At this point with almost (3) years of experience using Denovo NT it is clear that most of my patients are choosing this technique over other available methods of cartilage repair. This is true even for those who, on the opposite knee, have had a successful repair using the two-stage ACI technique. Patients in my practice simply do not elect to have two surgeries when there is high potential for a good outcome with one surgery.
This point of view is informed by the results illustrated in this blog, including some remarkable MRI scans. Having said that, we do not have the 10 year outcome data that is available for ACI, and this will continue to remain a fact for at least 6 years to come (the first Denovo NT performed was in 2007). Patients in my practice have a busy- not to say hyperkinetic- lifestyle. Even though cartilage repair is now an outpatient, mini-incision, and considerably less costly procedure…it still is difficult to get some people to use crutches, to protect their knee or ankle, to attend physical therapy, or to take simple measure to avoid complications like blood clots. As a rule, when they are offered a quicker and less costly road to recovery, they will take it. And they still want it to be even quicker!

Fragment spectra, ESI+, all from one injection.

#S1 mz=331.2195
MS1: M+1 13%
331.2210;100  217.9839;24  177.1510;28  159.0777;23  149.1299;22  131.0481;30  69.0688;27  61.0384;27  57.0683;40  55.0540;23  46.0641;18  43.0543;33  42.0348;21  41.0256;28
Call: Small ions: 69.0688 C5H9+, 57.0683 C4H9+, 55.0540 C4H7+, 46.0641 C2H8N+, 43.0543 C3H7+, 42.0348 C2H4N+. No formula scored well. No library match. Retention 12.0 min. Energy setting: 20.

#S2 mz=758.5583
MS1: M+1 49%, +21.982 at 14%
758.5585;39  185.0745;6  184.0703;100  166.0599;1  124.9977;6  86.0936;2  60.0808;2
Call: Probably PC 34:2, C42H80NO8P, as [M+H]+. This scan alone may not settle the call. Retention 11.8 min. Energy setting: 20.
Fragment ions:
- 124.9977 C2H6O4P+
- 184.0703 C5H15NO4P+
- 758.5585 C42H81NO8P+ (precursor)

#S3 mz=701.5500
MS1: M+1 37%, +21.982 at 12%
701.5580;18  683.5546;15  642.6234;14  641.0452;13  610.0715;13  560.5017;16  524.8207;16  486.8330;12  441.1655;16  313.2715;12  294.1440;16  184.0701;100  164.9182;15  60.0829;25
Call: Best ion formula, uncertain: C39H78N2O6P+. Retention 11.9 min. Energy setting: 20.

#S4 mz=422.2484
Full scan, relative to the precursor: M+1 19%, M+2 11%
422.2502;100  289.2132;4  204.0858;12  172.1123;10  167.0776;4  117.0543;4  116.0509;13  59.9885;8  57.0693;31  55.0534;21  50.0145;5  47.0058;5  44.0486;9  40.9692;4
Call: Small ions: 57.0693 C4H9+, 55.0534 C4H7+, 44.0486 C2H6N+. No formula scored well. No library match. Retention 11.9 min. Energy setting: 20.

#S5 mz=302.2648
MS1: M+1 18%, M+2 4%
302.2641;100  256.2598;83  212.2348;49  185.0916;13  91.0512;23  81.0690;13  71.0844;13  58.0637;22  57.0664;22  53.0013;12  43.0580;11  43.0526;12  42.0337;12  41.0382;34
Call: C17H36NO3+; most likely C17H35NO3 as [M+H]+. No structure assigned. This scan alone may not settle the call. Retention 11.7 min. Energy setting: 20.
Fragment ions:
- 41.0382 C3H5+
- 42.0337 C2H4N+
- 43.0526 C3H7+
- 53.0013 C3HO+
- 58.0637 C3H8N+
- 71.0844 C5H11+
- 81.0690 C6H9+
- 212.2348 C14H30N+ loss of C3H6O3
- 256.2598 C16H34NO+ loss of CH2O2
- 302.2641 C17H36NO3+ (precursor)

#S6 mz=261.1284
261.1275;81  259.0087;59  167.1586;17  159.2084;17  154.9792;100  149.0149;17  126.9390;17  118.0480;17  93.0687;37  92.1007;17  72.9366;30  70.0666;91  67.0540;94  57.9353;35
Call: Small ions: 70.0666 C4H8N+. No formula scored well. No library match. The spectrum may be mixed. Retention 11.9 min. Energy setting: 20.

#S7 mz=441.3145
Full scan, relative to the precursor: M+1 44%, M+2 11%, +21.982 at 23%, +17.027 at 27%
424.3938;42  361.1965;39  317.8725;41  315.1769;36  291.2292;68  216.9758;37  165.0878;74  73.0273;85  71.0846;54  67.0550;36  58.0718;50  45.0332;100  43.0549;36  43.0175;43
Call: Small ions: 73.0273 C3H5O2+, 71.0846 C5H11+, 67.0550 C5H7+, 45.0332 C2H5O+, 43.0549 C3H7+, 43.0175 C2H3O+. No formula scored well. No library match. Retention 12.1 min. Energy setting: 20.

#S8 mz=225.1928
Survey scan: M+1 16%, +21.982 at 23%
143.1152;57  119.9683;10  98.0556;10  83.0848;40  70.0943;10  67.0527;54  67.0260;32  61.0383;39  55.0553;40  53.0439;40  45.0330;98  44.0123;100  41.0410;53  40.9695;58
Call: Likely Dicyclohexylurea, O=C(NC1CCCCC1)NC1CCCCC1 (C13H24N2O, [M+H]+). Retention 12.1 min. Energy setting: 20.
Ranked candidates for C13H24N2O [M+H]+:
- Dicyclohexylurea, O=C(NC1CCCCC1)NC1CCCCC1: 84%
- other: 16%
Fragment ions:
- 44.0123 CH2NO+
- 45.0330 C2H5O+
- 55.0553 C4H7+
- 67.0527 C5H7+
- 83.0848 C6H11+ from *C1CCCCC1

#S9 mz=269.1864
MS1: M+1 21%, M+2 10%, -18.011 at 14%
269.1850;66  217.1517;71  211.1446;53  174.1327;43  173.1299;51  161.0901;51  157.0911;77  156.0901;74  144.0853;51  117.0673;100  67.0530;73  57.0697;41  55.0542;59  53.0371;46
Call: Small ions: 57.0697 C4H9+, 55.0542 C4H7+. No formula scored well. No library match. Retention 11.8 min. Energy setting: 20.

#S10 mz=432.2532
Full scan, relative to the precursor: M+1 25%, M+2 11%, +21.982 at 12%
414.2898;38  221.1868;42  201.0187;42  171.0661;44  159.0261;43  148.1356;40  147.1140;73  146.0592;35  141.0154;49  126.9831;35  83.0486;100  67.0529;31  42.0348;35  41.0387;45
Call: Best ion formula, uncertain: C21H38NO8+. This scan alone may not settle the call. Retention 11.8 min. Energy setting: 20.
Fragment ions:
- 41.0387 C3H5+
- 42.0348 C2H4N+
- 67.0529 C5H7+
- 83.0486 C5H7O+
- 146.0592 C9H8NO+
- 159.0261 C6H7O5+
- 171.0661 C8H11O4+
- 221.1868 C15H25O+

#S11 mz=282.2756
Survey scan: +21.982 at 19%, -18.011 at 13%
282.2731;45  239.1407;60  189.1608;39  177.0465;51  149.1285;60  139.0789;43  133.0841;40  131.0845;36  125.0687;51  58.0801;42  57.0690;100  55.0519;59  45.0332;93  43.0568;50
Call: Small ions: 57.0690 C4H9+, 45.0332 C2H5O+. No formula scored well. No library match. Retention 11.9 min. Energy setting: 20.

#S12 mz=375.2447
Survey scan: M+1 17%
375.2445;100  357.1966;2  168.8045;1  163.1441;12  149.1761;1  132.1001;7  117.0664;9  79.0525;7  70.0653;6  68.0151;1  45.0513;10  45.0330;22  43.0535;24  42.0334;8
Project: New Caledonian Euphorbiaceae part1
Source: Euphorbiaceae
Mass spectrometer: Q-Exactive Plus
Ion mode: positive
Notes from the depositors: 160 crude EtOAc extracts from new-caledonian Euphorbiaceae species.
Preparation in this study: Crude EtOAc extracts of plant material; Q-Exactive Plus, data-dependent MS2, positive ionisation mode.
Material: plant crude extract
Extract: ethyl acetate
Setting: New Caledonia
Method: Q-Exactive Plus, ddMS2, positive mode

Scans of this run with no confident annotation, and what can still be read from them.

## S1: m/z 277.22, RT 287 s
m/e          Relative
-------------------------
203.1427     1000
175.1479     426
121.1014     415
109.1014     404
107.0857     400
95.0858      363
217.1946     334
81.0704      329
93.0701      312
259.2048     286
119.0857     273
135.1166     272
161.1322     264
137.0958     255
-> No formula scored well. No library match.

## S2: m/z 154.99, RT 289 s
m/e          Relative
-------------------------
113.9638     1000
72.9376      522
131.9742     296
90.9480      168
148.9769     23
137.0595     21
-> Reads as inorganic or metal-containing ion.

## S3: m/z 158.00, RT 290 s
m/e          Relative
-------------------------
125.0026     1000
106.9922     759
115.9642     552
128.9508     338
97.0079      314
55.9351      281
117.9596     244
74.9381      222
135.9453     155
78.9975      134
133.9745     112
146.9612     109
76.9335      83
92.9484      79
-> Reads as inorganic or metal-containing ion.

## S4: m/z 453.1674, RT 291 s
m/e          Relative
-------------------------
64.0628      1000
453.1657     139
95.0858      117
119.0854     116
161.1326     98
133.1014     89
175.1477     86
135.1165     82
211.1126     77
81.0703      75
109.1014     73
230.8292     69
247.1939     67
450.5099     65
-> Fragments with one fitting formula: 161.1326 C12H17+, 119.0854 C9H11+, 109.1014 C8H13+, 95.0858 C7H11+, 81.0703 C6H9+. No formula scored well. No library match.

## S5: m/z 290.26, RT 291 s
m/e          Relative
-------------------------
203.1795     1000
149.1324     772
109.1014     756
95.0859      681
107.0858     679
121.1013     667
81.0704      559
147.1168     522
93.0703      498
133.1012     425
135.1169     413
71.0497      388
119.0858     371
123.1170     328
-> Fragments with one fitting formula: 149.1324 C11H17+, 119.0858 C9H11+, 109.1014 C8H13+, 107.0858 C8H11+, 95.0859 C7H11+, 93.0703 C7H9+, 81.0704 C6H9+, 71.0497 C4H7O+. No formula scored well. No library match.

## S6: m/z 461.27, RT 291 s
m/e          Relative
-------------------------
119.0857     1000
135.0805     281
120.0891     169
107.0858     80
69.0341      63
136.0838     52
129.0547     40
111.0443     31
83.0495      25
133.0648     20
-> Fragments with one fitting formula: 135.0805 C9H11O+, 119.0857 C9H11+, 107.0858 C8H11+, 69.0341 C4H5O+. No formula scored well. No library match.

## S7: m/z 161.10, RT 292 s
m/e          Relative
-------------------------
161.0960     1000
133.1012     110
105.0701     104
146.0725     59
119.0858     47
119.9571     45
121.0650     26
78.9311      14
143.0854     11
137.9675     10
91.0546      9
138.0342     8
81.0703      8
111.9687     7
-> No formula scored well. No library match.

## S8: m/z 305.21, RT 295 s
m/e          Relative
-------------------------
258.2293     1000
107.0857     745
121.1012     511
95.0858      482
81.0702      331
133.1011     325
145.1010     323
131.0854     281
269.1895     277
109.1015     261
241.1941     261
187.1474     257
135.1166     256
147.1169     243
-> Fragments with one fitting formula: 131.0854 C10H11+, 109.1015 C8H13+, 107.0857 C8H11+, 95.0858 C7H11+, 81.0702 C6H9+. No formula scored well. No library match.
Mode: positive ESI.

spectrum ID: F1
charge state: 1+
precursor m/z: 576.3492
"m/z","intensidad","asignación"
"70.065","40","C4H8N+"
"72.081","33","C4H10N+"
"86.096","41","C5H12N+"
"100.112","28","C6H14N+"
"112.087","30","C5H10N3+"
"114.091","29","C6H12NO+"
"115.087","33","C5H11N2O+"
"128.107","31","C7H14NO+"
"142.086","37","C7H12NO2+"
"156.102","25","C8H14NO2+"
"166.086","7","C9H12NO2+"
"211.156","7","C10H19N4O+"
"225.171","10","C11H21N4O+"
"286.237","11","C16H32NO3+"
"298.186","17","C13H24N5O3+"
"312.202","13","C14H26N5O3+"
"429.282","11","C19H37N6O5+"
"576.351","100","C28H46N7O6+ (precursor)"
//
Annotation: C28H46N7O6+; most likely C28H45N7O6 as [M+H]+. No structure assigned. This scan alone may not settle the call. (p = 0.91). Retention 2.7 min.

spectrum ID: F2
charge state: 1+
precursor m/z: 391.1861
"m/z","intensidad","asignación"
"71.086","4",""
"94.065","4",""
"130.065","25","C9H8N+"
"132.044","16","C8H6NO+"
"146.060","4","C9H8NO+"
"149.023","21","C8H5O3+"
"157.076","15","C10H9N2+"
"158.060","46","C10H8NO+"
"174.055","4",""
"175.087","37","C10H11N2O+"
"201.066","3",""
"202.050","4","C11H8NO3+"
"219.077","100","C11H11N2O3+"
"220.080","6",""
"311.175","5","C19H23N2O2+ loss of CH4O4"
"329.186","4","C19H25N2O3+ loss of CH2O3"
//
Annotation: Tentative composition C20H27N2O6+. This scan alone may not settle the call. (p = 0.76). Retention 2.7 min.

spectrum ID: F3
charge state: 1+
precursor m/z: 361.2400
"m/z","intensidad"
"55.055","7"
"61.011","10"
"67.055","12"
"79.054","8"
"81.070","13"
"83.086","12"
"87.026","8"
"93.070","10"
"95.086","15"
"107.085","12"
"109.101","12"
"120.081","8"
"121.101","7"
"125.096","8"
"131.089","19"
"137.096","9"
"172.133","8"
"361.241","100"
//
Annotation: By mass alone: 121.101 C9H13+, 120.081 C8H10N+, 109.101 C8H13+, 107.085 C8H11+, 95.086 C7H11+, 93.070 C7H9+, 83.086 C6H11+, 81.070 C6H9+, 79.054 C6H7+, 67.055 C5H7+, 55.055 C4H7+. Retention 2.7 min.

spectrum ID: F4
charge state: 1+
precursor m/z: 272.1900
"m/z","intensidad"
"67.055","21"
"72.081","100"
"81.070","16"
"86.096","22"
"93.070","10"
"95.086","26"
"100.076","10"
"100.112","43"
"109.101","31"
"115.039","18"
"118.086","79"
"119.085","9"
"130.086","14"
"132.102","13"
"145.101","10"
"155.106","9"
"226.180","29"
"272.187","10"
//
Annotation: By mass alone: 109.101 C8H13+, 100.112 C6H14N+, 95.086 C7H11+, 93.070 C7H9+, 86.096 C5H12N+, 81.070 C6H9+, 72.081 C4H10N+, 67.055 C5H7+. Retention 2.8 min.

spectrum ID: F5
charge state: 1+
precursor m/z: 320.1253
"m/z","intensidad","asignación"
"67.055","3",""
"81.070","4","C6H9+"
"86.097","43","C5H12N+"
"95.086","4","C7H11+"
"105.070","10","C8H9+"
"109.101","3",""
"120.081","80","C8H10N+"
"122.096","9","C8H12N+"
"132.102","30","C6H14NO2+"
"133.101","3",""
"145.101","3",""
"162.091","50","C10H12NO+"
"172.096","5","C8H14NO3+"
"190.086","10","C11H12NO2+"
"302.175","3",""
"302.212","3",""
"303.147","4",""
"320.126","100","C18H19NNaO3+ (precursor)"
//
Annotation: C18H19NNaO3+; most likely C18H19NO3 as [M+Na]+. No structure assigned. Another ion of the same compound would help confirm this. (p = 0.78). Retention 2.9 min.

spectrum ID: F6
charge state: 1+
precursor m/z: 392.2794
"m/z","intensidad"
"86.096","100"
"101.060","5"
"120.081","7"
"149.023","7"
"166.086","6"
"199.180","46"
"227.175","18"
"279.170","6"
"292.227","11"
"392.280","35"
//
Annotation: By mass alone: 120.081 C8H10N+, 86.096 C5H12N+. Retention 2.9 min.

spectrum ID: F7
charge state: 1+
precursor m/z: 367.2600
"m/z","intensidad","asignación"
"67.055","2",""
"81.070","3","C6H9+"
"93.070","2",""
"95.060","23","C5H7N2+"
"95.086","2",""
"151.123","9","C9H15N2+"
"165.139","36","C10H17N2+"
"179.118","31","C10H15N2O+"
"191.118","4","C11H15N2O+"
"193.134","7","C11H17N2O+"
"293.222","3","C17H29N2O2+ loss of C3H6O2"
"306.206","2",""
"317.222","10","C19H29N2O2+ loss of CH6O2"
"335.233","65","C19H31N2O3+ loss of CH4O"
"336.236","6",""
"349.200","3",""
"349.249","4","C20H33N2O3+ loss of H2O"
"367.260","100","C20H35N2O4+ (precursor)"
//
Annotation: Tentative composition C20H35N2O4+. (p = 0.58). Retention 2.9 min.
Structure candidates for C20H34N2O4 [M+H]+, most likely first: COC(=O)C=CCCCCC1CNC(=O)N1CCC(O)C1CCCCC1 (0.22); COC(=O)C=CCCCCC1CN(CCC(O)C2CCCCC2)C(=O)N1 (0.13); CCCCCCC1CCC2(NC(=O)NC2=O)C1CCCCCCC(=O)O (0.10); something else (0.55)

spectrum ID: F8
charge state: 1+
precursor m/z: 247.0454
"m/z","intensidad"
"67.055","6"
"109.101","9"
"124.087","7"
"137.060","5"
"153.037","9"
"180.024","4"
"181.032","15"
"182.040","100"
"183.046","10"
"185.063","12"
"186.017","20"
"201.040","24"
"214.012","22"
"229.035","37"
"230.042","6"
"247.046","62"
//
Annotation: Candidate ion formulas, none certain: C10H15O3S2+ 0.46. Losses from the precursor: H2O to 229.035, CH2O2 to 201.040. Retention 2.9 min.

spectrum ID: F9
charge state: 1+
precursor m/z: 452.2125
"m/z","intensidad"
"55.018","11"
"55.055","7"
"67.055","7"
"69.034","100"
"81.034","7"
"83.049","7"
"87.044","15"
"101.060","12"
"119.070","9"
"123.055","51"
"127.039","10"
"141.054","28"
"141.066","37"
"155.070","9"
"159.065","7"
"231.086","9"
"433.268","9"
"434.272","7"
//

I would also point out that so far in (3) years there has been only one secondary procedure in my Denovo NT patients, and that was early on for a possible infection. No germs were discovered in that case and the patient subsequently did well. Therefore, the “take-back” to surgery rate is exceedingly low in my series.
This case demonstrates the “single-stage” nature of Denovo NT; The implant is now being approved by some insurance companies based upon MRI evidence alone, as in this case. Therefore, I had the implant ordered in advance, which is crucial. First, I arthroscoped the knee and verified the location of the lesion, seen here. Note the large flap of cartilage coming off of the lateral femoral condyle. This may cause severe pain.
The incision is less than 2 inches long and the exposure is excellent. Because of the mini-incision, recovery from this type of surgery is essentially the same as an ordinary arthroscopy.
If you take a 15 year view, we have so much more to offer patients at this time as compared to the late 1990s. There is no question that better imaging, less invasive surgery, better techniques, and a clear understanding of how cartilage can heal has moved the field forward quite significantly.